The Information Commissioner’s Office have released their Annual Report for 2018. This blog summarises the key messages.
Information Commissioner’s Thoughts
Elizabeth Denham highlights the following in her foreword to the Report.
- The ICO has been involved in producing significant GDPR guidance in the last 12 months and has also run an internal change management process to ensure it is up to the demands placed upon it by GDPR (think: extra staff, new breach reporting functions and helplines).
- The ICO’s pay levels have fallen out of step with the rest of the public sector. UK Government has given the ICO 3-year pay flexibility and some salaries have increased.
- The ICO has taken decisive action on nuisance calls and misuse of personal data.
- The ICO began investigation of over 30 organisations in relation to use of personal data and analytics for political campaigns.
- The ICO launched a “Why Your Data Matters” campaign – designed to work as a series of adaptable messages that organisations can tailor to inform their own customers of their data rights.
The Laws that the ICO Regulates
The Report refers to the Data Protection Act 1998 and the new Data Protection Act 2018 as well as the Freedom of Information Act 2000.
But don’t forget about the Privacy and Electronic Communications Regulations and the Investigatory Powers Act 2016. The ICO is also an authority to which organisations can report cyber incidents under the new Network and Information Systems Regulations 2018 (NIS).
The ICO has produced a Guide to GDPR – definitely worth a read.
The ICO has also produced an introduction to the Data Protection Bill and a Guide to the Law Enforcement Directive as well as significant other guidance.
The ICO have also supported other bodies in producing their own GDPR guidance:
- Direct Marketing Association;
- The National Health Service (NHS);
- The Health Research Authority; and
- The Department for Education.
There is also a new guidance on international transfers to reflect the Privacy Shield and guidance on the new case law on the concept of “disproportionate effort” in the Subject Access Code of Practice.
Data Sharing Codes of Practice
The ICO engaged with UK Government on data sharing codes arising from the Digital Economy Act 2017. This includes the publicly available register of information sharing agreements.
Automatic Number Plate Recognition data used to be retained for 2 years. The ICO and the Surveillance Camera Commissioner raised concerns and the UK police have agreed to reduce the retention period to one year.
Participation in Global Networks
The ICO led the 2017 Global Privacy Enforcement Network Sweep with 24 regulators around the world looking at the control users have over their personal information. Privacy Notices of 455 websites that were assessed and often found inadequate.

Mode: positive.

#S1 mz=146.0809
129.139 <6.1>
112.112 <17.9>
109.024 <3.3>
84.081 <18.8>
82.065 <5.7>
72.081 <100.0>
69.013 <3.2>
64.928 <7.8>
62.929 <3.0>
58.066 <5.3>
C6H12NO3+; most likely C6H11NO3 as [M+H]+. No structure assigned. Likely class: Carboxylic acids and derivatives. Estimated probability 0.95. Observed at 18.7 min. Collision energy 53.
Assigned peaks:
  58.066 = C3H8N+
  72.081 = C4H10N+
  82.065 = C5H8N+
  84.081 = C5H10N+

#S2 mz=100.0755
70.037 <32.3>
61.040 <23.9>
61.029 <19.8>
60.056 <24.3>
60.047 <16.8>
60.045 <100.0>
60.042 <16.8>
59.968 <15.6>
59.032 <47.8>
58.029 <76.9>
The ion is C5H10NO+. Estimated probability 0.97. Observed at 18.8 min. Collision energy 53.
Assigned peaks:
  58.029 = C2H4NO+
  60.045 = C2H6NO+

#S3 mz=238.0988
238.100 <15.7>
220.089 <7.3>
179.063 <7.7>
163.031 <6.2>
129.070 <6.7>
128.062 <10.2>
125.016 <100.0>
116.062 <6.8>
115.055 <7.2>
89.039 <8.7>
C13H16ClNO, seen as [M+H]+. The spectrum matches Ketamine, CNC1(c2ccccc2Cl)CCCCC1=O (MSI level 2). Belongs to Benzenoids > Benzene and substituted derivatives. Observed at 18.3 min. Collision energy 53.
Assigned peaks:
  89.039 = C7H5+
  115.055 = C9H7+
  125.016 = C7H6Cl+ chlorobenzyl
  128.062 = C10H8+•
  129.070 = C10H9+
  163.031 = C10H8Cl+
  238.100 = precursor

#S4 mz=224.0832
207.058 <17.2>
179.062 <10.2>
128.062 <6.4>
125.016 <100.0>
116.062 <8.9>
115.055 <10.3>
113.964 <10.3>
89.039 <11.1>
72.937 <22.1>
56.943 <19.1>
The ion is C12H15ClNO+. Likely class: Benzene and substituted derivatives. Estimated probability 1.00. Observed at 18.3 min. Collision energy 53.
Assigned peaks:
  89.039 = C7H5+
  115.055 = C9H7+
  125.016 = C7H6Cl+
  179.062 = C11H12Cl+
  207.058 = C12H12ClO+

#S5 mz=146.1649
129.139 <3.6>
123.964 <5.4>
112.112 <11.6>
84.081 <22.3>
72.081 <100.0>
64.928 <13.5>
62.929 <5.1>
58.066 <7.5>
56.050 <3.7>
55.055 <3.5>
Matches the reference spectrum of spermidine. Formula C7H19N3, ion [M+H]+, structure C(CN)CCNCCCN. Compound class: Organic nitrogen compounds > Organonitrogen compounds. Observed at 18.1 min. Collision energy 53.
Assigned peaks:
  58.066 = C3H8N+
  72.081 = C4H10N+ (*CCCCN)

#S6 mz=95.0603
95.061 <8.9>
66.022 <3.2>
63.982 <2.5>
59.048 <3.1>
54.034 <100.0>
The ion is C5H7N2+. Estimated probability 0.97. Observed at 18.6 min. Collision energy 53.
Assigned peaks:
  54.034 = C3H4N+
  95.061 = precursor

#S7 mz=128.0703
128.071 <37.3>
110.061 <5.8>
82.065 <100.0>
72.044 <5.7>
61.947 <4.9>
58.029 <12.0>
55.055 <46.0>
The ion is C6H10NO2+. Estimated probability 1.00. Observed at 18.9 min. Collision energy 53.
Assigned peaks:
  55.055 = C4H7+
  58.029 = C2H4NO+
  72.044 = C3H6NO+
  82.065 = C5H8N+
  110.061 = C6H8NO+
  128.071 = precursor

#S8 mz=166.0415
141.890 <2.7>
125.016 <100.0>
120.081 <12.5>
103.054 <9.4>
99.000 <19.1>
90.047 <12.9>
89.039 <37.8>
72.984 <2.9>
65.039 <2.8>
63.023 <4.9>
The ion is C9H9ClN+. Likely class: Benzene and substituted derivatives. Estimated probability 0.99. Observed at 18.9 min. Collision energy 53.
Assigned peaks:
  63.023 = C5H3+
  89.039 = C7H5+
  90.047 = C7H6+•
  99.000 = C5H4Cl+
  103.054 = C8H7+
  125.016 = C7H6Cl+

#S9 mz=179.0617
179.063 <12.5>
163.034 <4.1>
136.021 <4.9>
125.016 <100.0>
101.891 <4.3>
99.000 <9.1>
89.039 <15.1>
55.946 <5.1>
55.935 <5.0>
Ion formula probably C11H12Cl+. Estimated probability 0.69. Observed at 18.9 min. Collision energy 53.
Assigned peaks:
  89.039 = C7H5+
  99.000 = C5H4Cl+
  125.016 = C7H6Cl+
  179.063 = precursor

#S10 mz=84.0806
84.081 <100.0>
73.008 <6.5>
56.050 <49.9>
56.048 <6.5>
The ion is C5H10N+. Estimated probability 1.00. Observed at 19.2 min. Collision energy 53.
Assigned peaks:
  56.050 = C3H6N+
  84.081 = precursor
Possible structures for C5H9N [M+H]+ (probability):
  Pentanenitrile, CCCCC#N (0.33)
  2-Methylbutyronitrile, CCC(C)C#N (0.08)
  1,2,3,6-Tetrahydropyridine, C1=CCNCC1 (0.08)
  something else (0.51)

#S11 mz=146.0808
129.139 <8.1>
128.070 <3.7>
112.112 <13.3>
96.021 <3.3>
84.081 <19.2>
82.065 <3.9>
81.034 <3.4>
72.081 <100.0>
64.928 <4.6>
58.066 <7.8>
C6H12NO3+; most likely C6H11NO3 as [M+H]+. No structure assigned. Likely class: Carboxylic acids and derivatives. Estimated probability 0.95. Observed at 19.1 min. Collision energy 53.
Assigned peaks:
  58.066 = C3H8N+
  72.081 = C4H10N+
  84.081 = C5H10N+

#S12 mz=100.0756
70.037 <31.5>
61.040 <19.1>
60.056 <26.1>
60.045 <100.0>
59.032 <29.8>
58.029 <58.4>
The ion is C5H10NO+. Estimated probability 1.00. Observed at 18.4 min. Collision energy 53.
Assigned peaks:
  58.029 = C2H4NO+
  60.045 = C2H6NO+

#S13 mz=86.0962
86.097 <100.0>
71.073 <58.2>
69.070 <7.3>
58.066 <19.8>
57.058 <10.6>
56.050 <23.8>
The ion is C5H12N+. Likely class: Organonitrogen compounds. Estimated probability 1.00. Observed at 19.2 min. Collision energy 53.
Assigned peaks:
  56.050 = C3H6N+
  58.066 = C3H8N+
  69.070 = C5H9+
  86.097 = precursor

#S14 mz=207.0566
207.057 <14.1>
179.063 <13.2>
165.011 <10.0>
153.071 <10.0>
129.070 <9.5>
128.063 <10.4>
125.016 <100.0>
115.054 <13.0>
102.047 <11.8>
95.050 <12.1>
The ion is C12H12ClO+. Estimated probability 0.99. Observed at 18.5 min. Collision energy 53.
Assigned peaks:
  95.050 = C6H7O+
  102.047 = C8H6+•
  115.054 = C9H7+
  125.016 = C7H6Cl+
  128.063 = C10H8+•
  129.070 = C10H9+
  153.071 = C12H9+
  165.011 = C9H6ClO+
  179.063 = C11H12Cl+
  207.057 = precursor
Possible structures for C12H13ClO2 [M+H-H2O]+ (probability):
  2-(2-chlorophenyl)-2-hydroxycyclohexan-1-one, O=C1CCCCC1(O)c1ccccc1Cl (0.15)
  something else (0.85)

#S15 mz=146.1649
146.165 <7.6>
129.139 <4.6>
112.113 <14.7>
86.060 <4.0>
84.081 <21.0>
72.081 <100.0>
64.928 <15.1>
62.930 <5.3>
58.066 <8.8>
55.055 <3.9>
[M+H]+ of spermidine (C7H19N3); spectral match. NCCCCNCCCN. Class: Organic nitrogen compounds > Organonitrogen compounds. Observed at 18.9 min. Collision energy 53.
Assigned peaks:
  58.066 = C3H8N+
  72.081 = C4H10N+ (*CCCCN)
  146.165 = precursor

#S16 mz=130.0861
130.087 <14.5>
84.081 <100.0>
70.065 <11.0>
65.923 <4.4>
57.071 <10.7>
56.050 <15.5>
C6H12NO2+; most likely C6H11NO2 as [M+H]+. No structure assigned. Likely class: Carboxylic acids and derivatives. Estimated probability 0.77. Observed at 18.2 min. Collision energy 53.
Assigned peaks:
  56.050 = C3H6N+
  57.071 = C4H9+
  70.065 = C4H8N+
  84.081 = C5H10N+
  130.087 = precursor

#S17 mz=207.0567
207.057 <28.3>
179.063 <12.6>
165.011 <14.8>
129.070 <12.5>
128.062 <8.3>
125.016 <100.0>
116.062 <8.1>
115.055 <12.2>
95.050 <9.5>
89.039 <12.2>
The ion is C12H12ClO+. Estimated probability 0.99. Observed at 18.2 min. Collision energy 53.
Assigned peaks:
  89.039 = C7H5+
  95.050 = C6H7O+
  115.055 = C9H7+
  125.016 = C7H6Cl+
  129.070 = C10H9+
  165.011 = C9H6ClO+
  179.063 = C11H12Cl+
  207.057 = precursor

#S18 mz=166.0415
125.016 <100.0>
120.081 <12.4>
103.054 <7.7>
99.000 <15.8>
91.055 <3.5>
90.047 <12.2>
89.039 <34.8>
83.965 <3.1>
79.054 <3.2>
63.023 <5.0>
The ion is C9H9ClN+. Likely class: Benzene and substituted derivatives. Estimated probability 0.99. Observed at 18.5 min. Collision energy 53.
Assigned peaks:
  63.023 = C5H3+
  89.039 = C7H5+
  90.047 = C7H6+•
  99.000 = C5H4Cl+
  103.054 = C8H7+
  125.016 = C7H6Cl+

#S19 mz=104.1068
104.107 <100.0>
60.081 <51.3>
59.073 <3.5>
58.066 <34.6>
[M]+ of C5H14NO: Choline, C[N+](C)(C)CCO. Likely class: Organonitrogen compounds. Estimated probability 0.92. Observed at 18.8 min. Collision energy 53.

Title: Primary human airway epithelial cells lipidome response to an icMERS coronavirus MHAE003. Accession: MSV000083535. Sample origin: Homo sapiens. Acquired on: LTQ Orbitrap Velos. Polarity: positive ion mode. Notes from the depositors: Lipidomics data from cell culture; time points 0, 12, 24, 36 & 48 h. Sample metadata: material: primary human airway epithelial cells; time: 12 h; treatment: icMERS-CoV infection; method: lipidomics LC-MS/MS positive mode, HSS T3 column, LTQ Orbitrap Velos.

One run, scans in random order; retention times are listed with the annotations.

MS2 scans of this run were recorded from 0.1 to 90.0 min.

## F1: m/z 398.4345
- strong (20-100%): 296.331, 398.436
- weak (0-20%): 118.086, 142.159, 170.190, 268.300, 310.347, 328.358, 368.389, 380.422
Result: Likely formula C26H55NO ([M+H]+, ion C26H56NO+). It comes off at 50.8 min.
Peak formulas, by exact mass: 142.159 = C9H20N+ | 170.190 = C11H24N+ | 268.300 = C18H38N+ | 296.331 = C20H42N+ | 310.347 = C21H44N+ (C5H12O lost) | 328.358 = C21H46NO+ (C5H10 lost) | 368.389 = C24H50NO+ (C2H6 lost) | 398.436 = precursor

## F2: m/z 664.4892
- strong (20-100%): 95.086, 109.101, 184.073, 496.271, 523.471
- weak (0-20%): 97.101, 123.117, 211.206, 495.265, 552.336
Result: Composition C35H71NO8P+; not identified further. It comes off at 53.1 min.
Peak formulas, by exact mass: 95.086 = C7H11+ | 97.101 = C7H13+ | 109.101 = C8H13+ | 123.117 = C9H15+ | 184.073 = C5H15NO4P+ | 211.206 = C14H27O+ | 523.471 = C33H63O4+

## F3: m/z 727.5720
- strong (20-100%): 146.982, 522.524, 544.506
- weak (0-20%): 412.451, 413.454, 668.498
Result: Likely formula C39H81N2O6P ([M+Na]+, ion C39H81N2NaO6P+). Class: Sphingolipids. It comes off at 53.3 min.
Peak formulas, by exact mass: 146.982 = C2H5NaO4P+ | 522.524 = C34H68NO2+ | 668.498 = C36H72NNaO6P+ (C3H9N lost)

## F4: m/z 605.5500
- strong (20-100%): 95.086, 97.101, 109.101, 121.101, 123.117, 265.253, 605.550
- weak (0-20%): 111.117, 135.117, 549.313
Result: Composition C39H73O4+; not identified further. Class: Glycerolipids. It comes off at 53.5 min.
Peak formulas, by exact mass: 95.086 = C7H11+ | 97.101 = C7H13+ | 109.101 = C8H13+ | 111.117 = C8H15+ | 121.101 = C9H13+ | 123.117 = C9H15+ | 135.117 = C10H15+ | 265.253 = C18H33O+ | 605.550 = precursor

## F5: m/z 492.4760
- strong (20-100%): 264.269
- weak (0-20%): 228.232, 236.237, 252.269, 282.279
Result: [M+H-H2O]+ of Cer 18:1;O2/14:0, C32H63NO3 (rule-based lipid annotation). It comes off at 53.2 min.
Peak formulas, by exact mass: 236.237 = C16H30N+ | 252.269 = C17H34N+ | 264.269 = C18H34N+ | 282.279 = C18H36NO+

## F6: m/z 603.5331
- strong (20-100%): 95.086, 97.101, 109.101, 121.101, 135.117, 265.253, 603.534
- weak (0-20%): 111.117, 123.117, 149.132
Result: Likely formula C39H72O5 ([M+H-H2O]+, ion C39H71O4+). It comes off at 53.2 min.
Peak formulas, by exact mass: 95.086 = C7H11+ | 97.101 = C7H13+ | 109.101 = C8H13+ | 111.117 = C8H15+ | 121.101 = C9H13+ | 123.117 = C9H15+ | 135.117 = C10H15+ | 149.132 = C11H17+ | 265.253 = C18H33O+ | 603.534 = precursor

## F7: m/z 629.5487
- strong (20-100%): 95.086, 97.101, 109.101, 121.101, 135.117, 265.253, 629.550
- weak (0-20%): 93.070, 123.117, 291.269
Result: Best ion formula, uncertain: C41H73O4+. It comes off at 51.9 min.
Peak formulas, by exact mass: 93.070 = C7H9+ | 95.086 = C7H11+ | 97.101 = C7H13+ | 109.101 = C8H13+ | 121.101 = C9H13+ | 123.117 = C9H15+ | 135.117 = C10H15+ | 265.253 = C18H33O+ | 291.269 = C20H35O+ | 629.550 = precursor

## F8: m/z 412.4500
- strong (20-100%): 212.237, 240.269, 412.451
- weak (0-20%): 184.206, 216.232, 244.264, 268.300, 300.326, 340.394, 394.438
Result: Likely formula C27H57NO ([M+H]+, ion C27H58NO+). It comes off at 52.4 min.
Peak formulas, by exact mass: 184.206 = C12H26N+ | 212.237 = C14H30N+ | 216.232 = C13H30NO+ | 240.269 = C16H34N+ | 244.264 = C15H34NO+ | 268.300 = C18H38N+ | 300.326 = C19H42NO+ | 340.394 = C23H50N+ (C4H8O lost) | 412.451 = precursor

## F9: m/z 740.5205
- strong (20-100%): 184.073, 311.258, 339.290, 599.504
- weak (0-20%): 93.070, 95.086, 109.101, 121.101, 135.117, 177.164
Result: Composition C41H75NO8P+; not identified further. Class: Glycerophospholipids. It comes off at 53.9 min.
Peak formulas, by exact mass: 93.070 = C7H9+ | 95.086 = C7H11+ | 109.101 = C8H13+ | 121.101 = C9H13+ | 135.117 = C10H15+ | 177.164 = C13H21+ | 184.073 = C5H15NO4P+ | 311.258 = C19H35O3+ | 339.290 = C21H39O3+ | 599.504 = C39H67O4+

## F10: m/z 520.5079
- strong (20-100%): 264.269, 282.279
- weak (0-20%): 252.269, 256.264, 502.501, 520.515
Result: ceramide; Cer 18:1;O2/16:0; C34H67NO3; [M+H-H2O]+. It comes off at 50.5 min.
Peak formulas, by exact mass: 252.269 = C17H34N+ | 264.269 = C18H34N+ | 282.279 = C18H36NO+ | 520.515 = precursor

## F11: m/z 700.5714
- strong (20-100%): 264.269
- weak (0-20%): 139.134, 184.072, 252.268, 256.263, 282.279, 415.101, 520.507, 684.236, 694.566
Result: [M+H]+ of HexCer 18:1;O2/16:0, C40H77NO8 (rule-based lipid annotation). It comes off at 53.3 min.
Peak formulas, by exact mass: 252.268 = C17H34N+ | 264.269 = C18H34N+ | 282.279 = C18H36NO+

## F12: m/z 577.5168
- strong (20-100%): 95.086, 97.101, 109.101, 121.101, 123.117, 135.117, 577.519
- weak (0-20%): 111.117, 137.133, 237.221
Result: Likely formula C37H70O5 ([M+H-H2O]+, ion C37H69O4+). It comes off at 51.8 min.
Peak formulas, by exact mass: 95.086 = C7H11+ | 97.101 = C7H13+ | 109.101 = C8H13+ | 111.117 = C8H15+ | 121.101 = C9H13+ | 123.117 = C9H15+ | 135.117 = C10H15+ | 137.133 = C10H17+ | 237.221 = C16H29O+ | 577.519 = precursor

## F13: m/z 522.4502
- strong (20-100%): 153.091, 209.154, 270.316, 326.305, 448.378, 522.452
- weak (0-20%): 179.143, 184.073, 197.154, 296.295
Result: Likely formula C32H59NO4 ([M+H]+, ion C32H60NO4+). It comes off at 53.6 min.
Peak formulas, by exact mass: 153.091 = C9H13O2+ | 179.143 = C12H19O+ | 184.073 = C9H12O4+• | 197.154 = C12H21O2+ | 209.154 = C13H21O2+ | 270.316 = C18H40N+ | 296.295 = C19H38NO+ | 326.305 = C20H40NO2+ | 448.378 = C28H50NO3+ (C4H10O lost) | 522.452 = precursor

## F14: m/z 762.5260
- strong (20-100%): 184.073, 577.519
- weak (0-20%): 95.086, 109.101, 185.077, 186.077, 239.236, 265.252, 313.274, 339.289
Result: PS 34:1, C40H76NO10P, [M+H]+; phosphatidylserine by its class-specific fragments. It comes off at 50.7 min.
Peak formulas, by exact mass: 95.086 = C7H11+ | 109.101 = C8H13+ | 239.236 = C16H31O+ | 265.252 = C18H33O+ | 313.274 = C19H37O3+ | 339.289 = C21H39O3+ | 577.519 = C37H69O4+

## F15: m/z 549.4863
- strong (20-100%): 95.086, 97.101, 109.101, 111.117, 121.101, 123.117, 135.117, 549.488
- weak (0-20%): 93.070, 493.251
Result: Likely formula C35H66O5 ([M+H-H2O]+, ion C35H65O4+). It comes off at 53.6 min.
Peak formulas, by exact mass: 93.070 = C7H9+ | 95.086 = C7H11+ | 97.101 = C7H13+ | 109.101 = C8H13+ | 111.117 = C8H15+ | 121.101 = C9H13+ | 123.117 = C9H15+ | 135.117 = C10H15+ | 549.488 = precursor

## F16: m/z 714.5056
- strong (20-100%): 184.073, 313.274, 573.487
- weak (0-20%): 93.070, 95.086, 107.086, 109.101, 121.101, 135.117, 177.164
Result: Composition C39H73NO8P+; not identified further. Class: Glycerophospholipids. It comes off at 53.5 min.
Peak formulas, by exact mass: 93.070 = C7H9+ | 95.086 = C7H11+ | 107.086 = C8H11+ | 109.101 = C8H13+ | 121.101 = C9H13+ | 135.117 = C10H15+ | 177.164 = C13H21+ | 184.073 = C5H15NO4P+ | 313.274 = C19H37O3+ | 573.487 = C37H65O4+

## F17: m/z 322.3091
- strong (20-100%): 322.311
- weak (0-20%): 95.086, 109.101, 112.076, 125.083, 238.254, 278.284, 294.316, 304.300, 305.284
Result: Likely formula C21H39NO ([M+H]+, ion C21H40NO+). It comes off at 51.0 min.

Civil Monetary Penalties – Fines
The ICO issued 11 fines for serious security failures. The joint highest fine ever (£400k) was served on Carphone Warehouse. There were significant fines for nuisance callers and spammers.
The ICO launched 19 prosecutions and gained 18 convictions for data theft under the old Section 55 Data Protection Act 1998.
It also ran two investigations into acquisition of data in the Automotive Repair Industry and alleged breaches of Section 55 DPA 1998 by clients tasking private investigators to unlawfully obtain personal data. The case law involving the prosecution of private investigators and clients continues.
Self Reported Data Breaches
The number of self report breaches has increased by 29%. Under GDPR it is mandatory to report data breaches to the ICO. There has been a significant spike in GDPR breach notification since 25 May 2018.
The sector that reported the largest number of breaches was health (37% of all cases).
Telephone Preference Service (TPS)
This is the central UK opt out register where individuals can object to telemarketing calls. In January 2017, the ICO took over responsibility for running TPS. This enables quicker receipt and assessment of intelligence for ICO enforcement teams.
Registration/notification fees collected in the last year totalled £21 million. This regime has, with effect from 25 May 2018, been replaced by a new fee regime which will be used to fund the ICO going forward.
For obvious reasons, there has also been a spike in calls to the ICO helpline. Call numbers have increased by 24.1%. Live chat has increased by 61.5%. Written advice has increased by 40%. Needless to say, the ICO is expanding its operations and recruiting more staff.
We think the ICO has probably got enough of it on its plate with GDPR, e-privacy and all the new guidance. Then there’s Brexit! There’s actually little comment on Brexit in the Annual Report other than to flag that it is one of the issues for the ICO. Then again much of the detail on this has yet to be worked out.
The Commissioner concludes in her “foreword” that “the ICO is the proactive digital regulator the UK needs for ongoing challenges of upholding information rights in the digital world”.
Much more work to be done!